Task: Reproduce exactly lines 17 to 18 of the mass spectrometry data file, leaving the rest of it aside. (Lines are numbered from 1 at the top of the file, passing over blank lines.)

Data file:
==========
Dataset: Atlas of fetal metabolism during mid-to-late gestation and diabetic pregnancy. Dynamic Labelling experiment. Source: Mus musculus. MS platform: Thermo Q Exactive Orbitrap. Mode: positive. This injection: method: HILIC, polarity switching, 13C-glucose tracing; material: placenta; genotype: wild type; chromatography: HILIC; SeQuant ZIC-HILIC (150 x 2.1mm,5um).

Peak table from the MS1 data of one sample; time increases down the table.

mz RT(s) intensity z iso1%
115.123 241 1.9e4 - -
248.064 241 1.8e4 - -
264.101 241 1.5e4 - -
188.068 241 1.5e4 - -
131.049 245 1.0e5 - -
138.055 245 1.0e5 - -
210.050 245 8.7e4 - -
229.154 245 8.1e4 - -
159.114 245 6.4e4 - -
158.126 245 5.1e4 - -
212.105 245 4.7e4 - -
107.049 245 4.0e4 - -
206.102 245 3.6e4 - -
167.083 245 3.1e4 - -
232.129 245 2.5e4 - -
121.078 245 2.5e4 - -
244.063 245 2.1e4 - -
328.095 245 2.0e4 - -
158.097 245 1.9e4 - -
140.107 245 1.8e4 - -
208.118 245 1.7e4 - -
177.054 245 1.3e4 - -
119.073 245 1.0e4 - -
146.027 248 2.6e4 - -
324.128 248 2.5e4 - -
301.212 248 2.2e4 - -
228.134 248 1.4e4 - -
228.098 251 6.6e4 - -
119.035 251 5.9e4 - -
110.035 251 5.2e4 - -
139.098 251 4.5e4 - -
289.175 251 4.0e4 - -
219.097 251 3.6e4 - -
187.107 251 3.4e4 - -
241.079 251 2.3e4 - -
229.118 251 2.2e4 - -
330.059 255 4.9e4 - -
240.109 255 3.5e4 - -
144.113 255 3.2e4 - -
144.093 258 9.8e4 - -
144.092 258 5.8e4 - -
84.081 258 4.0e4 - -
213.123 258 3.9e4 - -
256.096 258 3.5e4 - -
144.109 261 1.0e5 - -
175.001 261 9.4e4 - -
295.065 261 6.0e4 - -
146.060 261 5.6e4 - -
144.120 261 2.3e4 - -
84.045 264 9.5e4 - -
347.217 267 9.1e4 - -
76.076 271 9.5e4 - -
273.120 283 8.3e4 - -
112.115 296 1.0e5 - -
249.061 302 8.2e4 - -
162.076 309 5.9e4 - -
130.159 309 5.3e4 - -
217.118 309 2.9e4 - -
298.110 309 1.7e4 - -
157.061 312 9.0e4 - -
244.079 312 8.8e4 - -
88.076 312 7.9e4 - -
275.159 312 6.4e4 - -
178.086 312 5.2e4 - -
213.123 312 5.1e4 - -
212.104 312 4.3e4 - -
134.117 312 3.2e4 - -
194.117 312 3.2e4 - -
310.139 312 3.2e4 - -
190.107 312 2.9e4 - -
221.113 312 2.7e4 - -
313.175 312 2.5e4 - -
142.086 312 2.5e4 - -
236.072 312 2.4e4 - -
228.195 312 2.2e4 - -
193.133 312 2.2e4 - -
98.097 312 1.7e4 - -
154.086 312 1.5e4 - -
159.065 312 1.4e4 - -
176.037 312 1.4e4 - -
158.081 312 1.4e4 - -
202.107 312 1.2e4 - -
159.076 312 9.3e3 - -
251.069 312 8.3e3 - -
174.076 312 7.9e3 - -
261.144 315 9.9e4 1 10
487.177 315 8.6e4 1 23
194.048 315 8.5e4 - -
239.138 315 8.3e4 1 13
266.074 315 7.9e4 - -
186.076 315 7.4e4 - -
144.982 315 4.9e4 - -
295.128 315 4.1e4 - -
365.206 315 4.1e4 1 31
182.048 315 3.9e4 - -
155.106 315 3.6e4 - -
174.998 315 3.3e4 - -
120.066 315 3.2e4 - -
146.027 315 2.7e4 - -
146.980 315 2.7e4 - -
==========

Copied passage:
167.083 245 3.1e4 - -
232.129 245 2.5e4 - -